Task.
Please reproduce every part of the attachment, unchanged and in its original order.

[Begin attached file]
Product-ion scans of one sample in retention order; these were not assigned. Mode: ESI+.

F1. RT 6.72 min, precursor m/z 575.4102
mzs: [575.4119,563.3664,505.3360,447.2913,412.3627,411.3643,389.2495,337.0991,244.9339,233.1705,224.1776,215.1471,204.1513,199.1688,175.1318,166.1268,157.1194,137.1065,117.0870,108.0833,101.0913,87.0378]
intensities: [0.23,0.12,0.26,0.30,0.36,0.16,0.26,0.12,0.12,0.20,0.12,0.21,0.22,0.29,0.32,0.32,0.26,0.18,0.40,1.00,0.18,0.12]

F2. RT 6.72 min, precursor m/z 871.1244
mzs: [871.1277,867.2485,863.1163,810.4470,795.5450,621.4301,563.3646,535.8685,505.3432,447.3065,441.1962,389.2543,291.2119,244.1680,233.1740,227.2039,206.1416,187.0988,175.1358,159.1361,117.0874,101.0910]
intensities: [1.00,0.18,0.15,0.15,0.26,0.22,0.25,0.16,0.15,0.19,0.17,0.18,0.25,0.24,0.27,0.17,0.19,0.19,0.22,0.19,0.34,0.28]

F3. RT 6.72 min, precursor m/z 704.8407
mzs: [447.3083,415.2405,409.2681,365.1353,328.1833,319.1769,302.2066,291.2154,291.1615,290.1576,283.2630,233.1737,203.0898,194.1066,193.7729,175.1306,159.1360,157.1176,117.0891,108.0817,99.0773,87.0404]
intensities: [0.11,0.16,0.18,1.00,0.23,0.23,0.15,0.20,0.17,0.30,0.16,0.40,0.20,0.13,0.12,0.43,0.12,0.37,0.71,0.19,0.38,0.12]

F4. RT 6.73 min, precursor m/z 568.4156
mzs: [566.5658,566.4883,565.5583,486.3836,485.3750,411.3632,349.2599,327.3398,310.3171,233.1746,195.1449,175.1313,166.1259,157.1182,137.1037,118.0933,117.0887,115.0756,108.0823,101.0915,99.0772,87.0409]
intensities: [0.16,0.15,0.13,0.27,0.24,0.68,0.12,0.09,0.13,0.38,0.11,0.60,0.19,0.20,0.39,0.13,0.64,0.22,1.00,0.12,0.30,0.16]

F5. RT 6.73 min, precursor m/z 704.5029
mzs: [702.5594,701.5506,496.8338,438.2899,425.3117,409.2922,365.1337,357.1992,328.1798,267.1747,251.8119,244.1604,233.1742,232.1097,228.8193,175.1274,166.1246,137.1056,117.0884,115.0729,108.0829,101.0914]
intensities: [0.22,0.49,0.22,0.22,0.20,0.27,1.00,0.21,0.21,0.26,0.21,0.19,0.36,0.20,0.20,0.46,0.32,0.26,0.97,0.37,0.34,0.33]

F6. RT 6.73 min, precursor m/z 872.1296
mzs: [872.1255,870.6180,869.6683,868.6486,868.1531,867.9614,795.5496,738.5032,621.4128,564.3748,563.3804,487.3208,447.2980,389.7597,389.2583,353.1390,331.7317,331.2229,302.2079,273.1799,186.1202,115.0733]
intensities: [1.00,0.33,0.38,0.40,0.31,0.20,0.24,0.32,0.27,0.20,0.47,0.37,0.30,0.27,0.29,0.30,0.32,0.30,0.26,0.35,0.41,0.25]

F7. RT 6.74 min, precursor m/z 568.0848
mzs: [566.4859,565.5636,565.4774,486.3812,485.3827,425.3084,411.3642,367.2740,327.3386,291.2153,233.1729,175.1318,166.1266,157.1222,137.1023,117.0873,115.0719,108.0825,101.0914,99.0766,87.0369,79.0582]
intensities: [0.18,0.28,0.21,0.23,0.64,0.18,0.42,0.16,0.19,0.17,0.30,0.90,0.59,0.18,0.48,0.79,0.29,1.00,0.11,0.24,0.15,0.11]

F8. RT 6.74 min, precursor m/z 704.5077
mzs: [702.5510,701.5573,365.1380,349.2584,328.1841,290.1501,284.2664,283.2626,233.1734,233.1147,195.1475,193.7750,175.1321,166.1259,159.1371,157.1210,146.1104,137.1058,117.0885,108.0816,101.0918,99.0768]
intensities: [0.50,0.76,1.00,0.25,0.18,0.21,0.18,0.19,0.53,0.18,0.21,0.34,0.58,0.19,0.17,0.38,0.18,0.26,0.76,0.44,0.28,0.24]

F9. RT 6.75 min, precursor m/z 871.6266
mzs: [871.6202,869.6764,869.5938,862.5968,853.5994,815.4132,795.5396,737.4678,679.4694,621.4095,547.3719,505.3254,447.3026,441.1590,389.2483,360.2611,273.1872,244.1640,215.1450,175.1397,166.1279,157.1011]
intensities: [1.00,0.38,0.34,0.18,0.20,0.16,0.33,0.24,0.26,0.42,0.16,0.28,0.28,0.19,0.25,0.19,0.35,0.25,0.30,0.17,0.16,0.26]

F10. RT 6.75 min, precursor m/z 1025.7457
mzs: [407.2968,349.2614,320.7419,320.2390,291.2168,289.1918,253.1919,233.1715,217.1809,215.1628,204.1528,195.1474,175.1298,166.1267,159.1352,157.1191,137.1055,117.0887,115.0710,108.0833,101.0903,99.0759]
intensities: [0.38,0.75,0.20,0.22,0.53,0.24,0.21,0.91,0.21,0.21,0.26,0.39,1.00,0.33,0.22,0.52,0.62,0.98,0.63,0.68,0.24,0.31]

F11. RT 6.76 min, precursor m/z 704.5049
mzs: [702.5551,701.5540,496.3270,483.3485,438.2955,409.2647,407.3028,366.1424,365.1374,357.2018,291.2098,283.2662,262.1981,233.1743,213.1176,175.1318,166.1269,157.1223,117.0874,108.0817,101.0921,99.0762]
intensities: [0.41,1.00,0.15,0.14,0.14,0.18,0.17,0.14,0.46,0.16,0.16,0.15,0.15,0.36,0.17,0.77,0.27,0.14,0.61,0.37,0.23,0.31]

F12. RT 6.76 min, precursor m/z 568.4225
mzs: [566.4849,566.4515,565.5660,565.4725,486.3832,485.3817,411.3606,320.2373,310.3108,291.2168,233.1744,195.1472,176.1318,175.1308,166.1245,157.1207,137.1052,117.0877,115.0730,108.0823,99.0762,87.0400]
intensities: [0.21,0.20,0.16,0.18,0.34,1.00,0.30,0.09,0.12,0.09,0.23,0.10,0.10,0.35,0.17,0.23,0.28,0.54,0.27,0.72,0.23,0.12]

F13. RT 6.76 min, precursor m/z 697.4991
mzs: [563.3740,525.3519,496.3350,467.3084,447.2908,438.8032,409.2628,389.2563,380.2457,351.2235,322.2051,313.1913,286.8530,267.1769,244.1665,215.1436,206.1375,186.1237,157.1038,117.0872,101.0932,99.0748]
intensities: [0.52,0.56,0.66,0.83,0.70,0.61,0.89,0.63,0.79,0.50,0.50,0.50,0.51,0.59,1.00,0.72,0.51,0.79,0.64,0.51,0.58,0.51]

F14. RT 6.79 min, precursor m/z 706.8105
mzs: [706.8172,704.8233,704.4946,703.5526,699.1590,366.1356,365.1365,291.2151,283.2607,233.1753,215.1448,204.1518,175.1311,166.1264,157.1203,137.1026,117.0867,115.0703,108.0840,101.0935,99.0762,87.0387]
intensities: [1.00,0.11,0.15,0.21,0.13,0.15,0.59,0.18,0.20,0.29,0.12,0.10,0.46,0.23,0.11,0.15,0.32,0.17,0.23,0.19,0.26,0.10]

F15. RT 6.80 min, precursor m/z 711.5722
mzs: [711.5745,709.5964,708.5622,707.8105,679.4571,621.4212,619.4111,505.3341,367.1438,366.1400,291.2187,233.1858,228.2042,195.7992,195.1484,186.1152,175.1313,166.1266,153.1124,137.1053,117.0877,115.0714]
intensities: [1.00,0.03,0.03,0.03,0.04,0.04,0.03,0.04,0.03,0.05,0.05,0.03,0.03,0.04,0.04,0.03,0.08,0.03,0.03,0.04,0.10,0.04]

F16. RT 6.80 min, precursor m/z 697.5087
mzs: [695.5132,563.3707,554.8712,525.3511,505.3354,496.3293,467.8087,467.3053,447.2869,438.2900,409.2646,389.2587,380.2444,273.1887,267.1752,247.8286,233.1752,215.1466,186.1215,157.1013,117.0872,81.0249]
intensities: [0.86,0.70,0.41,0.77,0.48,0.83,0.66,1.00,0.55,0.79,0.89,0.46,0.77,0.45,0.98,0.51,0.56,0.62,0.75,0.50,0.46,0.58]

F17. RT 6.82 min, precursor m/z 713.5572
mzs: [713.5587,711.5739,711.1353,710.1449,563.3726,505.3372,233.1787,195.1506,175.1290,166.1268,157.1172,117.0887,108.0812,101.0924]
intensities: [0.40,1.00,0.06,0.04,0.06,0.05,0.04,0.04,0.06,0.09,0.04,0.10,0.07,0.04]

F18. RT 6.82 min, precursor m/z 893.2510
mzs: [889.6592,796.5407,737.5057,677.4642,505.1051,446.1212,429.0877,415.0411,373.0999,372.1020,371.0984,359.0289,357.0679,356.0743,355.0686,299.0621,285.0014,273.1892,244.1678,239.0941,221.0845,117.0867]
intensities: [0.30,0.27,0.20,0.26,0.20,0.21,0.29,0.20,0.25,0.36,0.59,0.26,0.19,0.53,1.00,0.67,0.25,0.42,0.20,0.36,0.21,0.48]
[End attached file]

Product-ion scans of one sample in retention order; these were not assigned. Mode: ESI+.

F1. RT 6.72 min, precursor m/z 575.4102
mzs: [575.4119,563.3664,505.3360,447.2913,412.3627,411.3643,389.2495,337.0991,244.9339,233.1705,224.1776,215.1471,204.1513,199.1688,175.1318,166.1268,157.1194,137.1065,117.0870,108.0833,101.0913,87.0378]
intensities: [0.23,0.12,0.26,0.30,0.36,0.16,0.26,0.12,0.12,0.20,0.12,0.21,0.22,0.29,0.32,0.32,0.26,0.18,0.40,1.00,0.18,0.12]

F2. RT 6.72 min, precursor m/z 871.1244
mzs: [871.1277,867.2485,863.1163,810.4470,795.5450,621.4301,563.3646,535.8685,505.3432,447.3065,441.1962,389.2543,291.2119,244.1680,233.1740,227.2039,206.1416,187.0988,175.1358,159.1361,117.0874,101.0910]
intensities: [1.00,0.18,0.15,0.15,0.26,0.22,0.25,0.16,0.15,0.19,0.17,0.18,0.25,0.24,0.27,0.17,0.19,0.19,0.22,0.19,0.34,0.28]

F3. RT 6.72 min, precursor m/z 704.8407
mzs: [447.3083,415.2405,409.2681,365.1353,328.1833,319.1769,302.2066,291.2154,291.1615,290.1576,283.2630,233.1737,203.0898,194.1066,193.7729,175.1306,159.1360,157.1176,117.0891,108.0817,99.0773,87.0404]
intensities: [0.11,0.16,0.18,1.00,0.23,0.23,0.15,0.20,0.17,0.30,0.16,0.40,0.20,0.13,0.12,0.43,0.12,0.37,0.71,0.19,0.38,0.12]

F4. RT 6.73 min, precursor m/z 568.4156
mzs: [566.5658,566.4883,565.5583,486.3836,485.3750,411.3632,349.2599,327.3398,310.3171,233.1746,195.1449,175.1313,166.1259,157.1182,137.1037,118.0933,117.0887,115.0756,108.0823,101.0915,99.0772,87.0409]
intensities: [0.16,0.15,0.13,0.27,0.24,0.68,0.12,0.09,0.13,0.38,0.11,0.60,0.19,0.20,0.39,0.13,0.64,0.22,1.00,0.12,0.30,0.16]

F5. RT 6.73 min, precursor m/z 704.5029
mzs: [702.5594,701.5506,496.8338,438.2899,425.3117,409.2922,365.1337,357.1992,328.1798,267.1747,251.8119,244.1604,233.1742,232.1097,228.8193,175.1274,166.1246,137.1056,117.0884,115.0729,108.0829,101.0914]
intensities: [0.22,0.49,0.22,0.22,0.20,0.27,1.00,0.21,0.21,0.26,0.21,0.19,0.36,0.20,0.20,0.46,0.32,0.26,0.97,0.37,0.34,0.33]

F6. RT 6.73 min, precursor m/z 872.1296
mzs: [872.1255,870.6180,869.6683,868.6486,868.1531,867.9614,795.5496,738.5032,621.4128,564.3748,563.3804,487.3208,447.2980,389.7597,389.2583,353.1390,331.7317,331.2229,302.2079,273.1799,186.1202,115.0733]
intensities: [1.00,0.33,0.38,0.40,0.31,0.20,0.24,0.32,0.27,0.20,0.47,0.37,0.30,0.27,0.29,0.30,0.32,0.30,0.26,0.35,0.41,0.25]

F7. RT 6.74 min, precursor m/z 568.0848
mzs: [566.4859,565.5636,565.4774,486.3812,485.3827,425.3084,411.3642,367.2740,327.3386,291.2153,233.1729,175.1318,166.1266,157.1222,137.1023,117.0873,115.0719,108.0825,101.0914,99.0766,87.0369,79.0582]
intensities: [0.18,0.28,0.21,0.23,0.64,0.18,0.42,0.16,0.19,0.17,0.30,0.90,0.59,0.18,0.48,0.79,0.29,1.00,0.11,0.24,0.15,0.11]

F8. RT 6.74 min, precursor m/z 704.5077
mzs: [702.5510,701.5573,365.1380,349.2584,328.1841,290.1501,284.2664,283.2626,233.1734,233.1147,195.1475,193.7750,175.1321,166.1259,159.1371,157.1210,146.1104,137.1058,117.0885,108.0816,101.0918,99.0768]
intensities: [0.50,0.76,1.00,0.25,0.18,0.21,0.18,0.19,0.53,0.18,0.21,0.34,0.58,0.19,0.17,0.38,0.18,0.26,0.76,0.44,0.28,0.24]

F9. RT 6.75 min, precursor m/z 871.6266
mzs: [871.6202,869.6764,869.5938,862.5968,853.5994,815.4132,795.5396,737.4678,679.4694,621.4095,547.3719,505.3254,447.3026,441.1590,389.2483,360.2611,273.1872,244.1640,215.1450,175.1397,166.1279,157.1011]
intensities: [1.00,0.38,0.34,0.18,0.20,0.16,0.33,0.24,0.26,0.42,0.16,0.28,0.28,0.19,0.25,0.19,0.35,0.25,0.30,0.17,0.16,0.26]

F10. RT 6.75 min, precursor m/z 1025.7457
mzs: [407.2968,349.2614,320.7419,320.2390,291.2168,289.1918,253.1919,233.1715,217.1809,215.1628,204.1528,195.1474,175.1298,166.1267,159.1352,157.1191,137.1055,117.0887,115.0710,108.0833,101.0903,99.0759]
intensities: [0.38,0.75,0.20,0.22,0.53,0.24,0.21,0.91,0.21,0.21,0.26,0.39,1.00,0.33,0.22,0.52,0.62,0.98,0.63,0.68,0.24,0.31]

F11. RT 6.76 min, precursor m/z 704.5049
mzs: [702.5551,701.5540,496.3270,483.3485,438.2955,409.2647,407.3028,366.1424,365.1374,357.2018,291.2098,283.2662,262.1981,233.1743,213.1176,175.1318,166.1269,157.1223,117.0874,108.0817,101.0921,99.0762]
intensities: [0.41,1.00,0.15,0.14,0.14,0.18,0.17,0.14,0.46,0.16,0.16,0.15,0.15,0.36,0.17,0.77,0.27,0.14,0.61,0.37,0.23,0.31]

F12. RT 6.76 min, precursor m/z 568.4225
mzs: [566.4849,566.4515,565.5660,565.4725,486.3832,485.3817,411.3606,320.2373,310.3108,291.2168,233.1744,195.1472,176.1318,175.1308,166.1245,157.1207,137.1052,117.0877,115.0730,108.0823,99.0762,87.0400]
intensities: [0.21,0.20,0.16,0.18,0.34,1.00,0.30,0.09,0.12,0.09,0.23,0.10,0.10,0.35,0.17,0.23,0.28,0.54,0.27,0.72,0.23,0.12]

F13. RT 6.76 min, precursor m/z 697.4991
mzs: [563.3740,525.3519,496.3350,467.3084,447.2908,438.8032,409.2628,389.2563,380.2457,351.2235,322.2051,313.1913,286.8530,267.1769,244.1665,215.1436,206.1375,186.1237,157.1038,117.0872,101.0932,99.0748]
intensities: [0.52,0.56,0.66,0.83,0.70,0.61,0.89,0.63,0.79,0.50,0.50,0.50,0.51,0.59,1.00,0.72,0.51,0.79,0.64,0.51,0.58,0.51]

F14. RT 6.79 min, precursor m/z 706.8105
mzs: [706.8172,704.8233,704.4946,703.5526,699.1590,366.1356,365.1365,291.2151,283.2607,233.1753,215.1448,204.1518,175.1311,166.1264,157.1203,137.1026,117.0867,115.0703,108.0840,101.0935,99.0762,87.0387]
intensities: [1.00,0.11,0.15,0.21,0.13,0.15,0.59,0.18,0.20,0.29,0.12,0.10,0.46,0.23,0.11,0.15,0.32,0.17,0.23,0.19,0.26,0.10]

F15. RT 6.80 min, precursor m/z 711.5722
mzs: [711.5745,709.5964,708.5622,707.8105,679.4571,621.4212,619.4111,505.3341,367.1438,366.1400,291.2187,233.1858,228.2042,195.7992,195.1484,186.1152,175.1313,166.1266,153.1124,137.1053,117.0877,115.0714]
intensities: [1.00,0.03,0.03,0.03,0.04,0.04,0.03,0.04,0.03,0.05,0.05,0.03,0.03,0.04,0.04,0.03,0.08,0.03,0.03,0.04,0.10,0.04]

F16. RT 6.80 min, precursor m/z 697.5087
mzs: [695.5132,563.3707,554.8712,525.3511,505.3354,496.3293,467.8087,467.3053,447.2869,438.2900,409.2646,389.2587,380.2444,273.1887,267.1752,247.8286,233.1752,215.1466,186.1215,157.1013,117.0872,81.0249]
intensities: [0.86,0.70,0.41,0.77,0.48,0.83,0.66,1.00,0.55,0.79,0.89,0.46,0.77,0.45,0.98,0.51,0.56,0.62,0.75,0.50,0.46,0.58]

F17. RT 6.82 min, precursor m/z 713.5572
mzs: [713.5587,711.5739,711.1353,710.1449,563.3726,505.3372,233.1787,195.1506,175.1290,166.1268,157.1172,117.0887,108.0812,101.0924]
intensities: [0.40,1.00,0.06,0.04,0.06,0.05,0.04,0.04,0.06,0.09,0.04,0.10,0.07,0.04]

F18. RT 6.82 min, precursor m/z 893.2510
mzs: [889.6592,796.5407,737.5057,677.4642,505.1051,446.1212,429.0877,415.0411,373.0999,372.1020,371.0984,359.0289,357.0679,356.0743,355.0686,299.0621,285.0014,273.1892,244.1678,239.0941,221.0845,117.0867]
intensities: [0.30,0.27,0.20,0.26,0.20,0.21,0.29,0.20,0.25,0.36,0.59,0.26,0.19,0.53,1.00,0.67,0.25,0.42,0.20,0.36,0.21,0.48]